The city has long been used throughout art, photography and cinema, the first images appearing within illustrated journalism. Previously the main focus would have been landscapes and rural settings however as times changed and people moved forward, cities and urban life became more common, these rural landscapes did not provide enough information about urban life so this is where illustration took it further "It had created a visual culture embedded in the social reality of urban life and had urged visual art generally away from landscape toward cityscape, from stasis to kinesis." (Stout, 1999). From here cities were then included within photography and film. When looking within film, genre is always one of the main subjects and this can determine how a city is portrayed. A sci-fi film for example could make a city look more futuristic whereas a detective film, mysterious and dangerous, the city represents this to add to the specific genre. The city can also show the true reality of life, it may not in this case be a portrayal of a genre, but in fact a realization to the audience. "...the viewer confronts and subconsciously confirms the artist's perception of the reality of modern life." (Stout, 1999) What may initially be seen as just a movie and a storyline can bring up subjects that audiences may not have accounted for, it can provide self-reflection within the medium of cinema.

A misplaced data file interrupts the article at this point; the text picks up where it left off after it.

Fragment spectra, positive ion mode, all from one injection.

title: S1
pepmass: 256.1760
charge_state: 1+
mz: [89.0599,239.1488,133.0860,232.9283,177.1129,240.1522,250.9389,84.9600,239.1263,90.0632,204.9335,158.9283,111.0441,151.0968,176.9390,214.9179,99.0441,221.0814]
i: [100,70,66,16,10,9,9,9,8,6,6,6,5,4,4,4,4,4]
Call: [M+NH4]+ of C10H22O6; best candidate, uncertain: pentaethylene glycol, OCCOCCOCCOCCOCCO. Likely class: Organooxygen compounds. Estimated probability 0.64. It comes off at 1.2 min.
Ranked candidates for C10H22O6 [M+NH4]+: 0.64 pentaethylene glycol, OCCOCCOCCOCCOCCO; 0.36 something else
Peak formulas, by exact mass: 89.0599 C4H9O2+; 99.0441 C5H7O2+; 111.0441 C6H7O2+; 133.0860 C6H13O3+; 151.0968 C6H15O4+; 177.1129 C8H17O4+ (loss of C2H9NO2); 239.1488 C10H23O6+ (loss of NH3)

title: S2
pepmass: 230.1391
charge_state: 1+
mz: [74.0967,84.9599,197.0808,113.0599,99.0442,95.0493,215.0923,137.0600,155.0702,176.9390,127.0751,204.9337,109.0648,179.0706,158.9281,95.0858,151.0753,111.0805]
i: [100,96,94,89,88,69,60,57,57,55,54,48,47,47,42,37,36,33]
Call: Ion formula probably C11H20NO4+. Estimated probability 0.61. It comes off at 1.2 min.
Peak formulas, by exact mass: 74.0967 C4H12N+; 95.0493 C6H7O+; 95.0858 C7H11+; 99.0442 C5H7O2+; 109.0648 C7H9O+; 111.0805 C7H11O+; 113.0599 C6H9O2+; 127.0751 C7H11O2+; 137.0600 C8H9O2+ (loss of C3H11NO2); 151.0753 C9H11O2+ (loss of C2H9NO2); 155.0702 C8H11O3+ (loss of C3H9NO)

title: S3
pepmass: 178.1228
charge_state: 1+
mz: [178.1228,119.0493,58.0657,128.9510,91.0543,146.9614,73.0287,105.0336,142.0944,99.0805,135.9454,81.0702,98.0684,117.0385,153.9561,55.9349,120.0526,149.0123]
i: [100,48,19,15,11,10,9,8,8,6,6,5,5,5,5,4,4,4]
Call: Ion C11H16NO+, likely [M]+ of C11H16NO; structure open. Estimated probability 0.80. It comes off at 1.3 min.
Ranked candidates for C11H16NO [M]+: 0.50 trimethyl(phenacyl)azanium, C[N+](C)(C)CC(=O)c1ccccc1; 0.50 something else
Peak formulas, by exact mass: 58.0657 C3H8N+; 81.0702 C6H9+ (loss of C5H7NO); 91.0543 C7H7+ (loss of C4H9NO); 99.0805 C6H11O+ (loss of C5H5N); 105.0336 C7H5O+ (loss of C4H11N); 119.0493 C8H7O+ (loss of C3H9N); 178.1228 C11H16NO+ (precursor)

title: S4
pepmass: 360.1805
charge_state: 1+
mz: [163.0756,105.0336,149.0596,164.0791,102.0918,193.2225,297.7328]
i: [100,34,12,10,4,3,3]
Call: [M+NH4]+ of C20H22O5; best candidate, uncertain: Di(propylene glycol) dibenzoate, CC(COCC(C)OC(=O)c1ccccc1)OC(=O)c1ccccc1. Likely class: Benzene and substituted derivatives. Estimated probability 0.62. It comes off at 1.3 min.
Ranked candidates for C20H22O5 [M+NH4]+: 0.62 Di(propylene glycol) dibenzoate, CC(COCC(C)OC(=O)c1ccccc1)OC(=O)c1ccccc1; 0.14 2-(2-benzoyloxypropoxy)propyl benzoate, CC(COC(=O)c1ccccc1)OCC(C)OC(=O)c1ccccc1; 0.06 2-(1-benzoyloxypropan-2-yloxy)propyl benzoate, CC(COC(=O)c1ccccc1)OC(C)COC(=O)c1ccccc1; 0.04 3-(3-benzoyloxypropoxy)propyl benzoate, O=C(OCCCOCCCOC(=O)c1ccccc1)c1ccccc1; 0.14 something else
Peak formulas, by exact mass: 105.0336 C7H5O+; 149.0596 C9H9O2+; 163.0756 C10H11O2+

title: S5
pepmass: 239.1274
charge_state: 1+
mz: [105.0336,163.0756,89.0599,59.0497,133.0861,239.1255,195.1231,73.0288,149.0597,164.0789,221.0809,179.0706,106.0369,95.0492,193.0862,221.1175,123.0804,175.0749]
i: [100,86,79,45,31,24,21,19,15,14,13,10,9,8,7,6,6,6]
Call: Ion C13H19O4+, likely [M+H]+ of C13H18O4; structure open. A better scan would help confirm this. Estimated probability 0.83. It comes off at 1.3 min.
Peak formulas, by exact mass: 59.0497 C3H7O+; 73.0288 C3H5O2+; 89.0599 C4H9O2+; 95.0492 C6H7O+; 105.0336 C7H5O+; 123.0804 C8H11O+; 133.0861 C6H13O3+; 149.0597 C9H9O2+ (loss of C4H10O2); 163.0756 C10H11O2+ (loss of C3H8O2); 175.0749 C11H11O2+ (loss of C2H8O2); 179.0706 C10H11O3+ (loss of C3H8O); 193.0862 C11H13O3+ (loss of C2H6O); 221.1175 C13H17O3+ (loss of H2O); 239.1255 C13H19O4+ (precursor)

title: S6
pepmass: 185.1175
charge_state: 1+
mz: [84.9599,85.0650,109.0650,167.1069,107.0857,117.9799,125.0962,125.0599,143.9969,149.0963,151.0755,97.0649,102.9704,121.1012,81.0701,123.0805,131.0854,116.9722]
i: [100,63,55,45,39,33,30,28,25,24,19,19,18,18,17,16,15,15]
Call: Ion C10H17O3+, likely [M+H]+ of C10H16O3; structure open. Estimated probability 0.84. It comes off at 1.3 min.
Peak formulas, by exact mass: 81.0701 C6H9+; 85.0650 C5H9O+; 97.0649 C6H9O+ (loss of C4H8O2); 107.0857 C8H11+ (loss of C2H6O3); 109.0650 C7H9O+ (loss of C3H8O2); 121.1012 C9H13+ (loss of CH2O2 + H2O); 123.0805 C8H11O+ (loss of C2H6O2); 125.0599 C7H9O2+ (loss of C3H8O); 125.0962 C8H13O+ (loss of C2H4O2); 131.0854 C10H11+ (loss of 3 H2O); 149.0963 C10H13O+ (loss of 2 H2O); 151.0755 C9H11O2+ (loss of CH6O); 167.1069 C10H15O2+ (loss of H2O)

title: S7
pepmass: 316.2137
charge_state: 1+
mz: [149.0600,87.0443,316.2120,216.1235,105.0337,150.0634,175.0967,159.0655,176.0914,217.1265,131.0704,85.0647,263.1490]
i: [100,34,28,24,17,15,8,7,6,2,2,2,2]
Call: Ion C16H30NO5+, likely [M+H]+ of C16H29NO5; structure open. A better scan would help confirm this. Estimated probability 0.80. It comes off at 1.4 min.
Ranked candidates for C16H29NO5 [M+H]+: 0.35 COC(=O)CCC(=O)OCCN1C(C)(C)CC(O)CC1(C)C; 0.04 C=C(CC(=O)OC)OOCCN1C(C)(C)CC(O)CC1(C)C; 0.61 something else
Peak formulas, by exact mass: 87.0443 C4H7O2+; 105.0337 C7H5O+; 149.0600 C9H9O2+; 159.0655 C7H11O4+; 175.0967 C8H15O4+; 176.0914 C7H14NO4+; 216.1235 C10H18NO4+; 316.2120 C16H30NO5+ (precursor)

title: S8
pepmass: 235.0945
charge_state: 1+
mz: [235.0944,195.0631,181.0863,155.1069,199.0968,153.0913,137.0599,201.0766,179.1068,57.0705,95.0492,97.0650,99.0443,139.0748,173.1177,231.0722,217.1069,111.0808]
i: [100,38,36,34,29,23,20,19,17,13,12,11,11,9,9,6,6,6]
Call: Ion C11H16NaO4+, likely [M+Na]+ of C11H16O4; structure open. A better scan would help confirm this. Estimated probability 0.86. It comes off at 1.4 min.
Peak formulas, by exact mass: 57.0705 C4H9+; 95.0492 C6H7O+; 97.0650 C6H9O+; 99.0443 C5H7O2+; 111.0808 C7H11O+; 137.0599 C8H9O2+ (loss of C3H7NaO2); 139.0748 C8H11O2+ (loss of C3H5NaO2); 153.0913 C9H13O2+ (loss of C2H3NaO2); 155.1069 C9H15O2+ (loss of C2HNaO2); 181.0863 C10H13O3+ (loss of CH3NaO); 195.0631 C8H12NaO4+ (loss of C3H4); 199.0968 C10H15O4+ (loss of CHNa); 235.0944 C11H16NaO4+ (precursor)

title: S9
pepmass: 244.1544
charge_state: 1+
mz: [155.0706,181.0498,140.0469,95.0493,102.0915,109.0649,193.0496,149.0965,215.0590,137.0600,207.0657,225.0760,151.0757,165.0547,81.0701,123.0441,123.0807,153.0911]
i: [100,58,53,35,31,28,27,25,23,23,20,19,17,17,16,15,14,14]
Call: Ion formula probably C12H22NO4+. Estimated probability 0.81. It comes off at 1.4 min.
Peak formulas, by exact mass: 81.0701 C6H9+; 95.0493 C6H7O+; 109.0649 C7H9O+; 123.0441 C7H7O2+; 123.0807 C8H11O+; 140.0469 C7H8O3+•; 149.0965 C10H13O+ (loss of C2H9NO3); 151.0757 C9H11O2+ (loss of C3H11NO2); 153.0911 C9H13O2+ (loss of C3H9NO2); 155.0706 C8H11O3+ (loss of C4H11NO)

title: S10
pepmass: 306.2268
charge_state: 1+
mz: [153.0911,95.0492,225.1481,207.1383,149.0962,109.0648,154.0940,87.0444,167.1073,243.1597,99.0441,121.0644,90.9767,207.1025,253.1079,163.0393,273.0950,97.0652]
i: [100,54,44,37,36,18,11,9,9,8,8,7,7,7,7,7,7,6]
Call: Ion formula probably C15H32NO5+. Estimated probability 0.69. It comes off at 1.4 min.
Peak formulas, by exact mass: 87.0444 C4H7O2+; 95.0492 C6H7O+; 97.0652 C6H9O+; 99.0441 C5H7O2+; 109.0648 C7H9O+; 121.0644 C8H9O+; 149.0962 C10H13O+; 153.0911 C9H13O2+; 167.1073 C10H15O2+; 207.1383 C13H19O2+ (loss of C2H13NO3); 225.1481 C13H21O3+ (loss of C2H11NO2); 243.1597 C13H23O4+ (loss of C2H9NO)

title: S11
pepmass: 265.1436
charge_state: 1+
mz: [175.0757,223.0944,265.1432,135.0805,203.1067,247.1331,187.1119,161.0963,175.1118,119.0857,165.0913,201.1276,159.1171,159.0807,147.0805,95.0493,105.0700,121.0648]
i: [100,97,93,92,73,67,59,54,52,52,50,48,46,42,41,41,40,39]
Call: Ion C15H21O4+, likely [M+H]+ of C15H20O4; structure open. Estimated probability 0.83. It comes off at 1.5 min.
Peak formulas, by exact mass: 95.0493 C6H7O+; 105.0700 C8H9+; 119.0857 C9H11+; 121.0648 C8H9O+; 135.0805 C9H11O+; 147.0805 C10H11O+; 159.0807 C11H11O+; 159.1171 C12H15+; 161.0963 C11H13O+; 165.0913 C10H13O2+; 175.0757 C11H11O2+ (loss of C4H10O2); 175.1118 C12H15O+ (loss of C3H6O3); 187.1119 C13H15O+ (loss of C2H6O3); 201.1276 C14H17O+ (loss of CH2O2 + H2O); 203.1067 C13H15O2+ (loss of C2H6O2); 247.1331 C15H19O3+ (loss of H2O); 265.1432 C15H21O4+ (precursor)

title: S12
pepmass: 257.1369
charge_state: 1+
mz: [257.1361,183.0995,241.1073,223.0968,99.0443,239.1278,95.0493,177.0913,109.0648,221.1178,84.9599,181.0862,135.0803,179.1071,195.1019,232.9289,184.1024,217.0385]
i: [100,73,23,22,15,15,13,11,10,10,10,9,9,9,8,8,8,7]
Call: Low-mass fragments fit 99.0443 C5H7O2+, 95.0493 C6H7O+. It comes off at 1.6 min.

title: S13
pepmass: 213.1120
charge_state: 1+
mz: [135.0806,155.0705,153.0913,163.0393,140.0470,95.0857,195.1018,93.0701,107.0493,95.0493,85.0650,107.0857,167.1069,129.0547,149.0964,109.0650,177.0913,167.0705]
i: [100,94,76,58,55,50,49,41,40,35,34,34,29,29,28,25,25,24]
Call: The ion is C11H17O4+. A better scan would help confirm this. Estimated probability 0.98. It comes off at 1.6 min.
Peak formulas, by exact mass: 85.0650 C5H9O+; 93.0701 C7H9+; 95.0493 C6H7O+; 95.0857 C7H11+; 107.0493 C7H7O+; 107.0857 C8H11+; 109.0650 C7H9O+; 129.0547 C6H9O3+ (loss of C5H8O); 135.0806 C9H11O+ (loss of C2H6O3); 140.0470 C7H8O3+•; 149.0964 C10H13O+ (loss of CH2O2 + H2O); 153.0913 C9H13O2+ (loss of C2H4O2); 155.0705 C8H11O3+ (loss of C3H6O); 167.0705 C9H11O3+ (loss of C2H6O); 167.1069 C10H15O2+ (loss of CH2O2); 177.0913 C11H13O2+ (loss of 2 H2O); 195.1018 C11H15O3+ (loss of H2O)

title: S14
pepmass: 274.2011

Walter Ruttmann created a city where it was more of a vision, something that derived from his imagination. Cities within films can be a consequence of certain actions such as pollution and global warming or in other cases just a product of the imagination. It can be a way of conveying and introducing new ideas to an audience "His city - a combination of footage of Moscow and of a number of locations in the Ukraine - provides a metaphor, a projection, for the structure of vision and perception embodied in the 'eye' of cinema." (Donald, 2010) Film, along with photography also showed the darker side to cities, it made it more obvious towards audiences and made them see the city for what it really was. Where before viewers would look away from such dark images of the city, "...photography rivets the gaze on an unpleasant but inescapable social reality." (Stout, 1999) hopefully by being aware of these issues, the viewers may stand up and do something about it, but it's never the case. Instead it is a reminder of what is out there, right under our own eyes. A lot of films hold a deeper meaning, whether it be social or political or how technology is affecting our everyday lives "...the most compelling narrative strand concern forces which, once unleashed, have an unmanageable capacity for destruction." (Donald, 2010)
Donald, J. 'Imagining the Modern City: Light in Dark Spaces' in Bridge, G. and Watson, S. (eds.) (2010) The Blackwell City Reader, Chichester, Wiley-Blackwell, pages 323 - 329
Stout, F. (1999) 'Visions of a New Reality: the City and the Emergence of Modern Visual Culture' in LeGates, R.T. and Stout, F. (eds.) (2003) The City Reader, London, Routledge, pages 147 - 150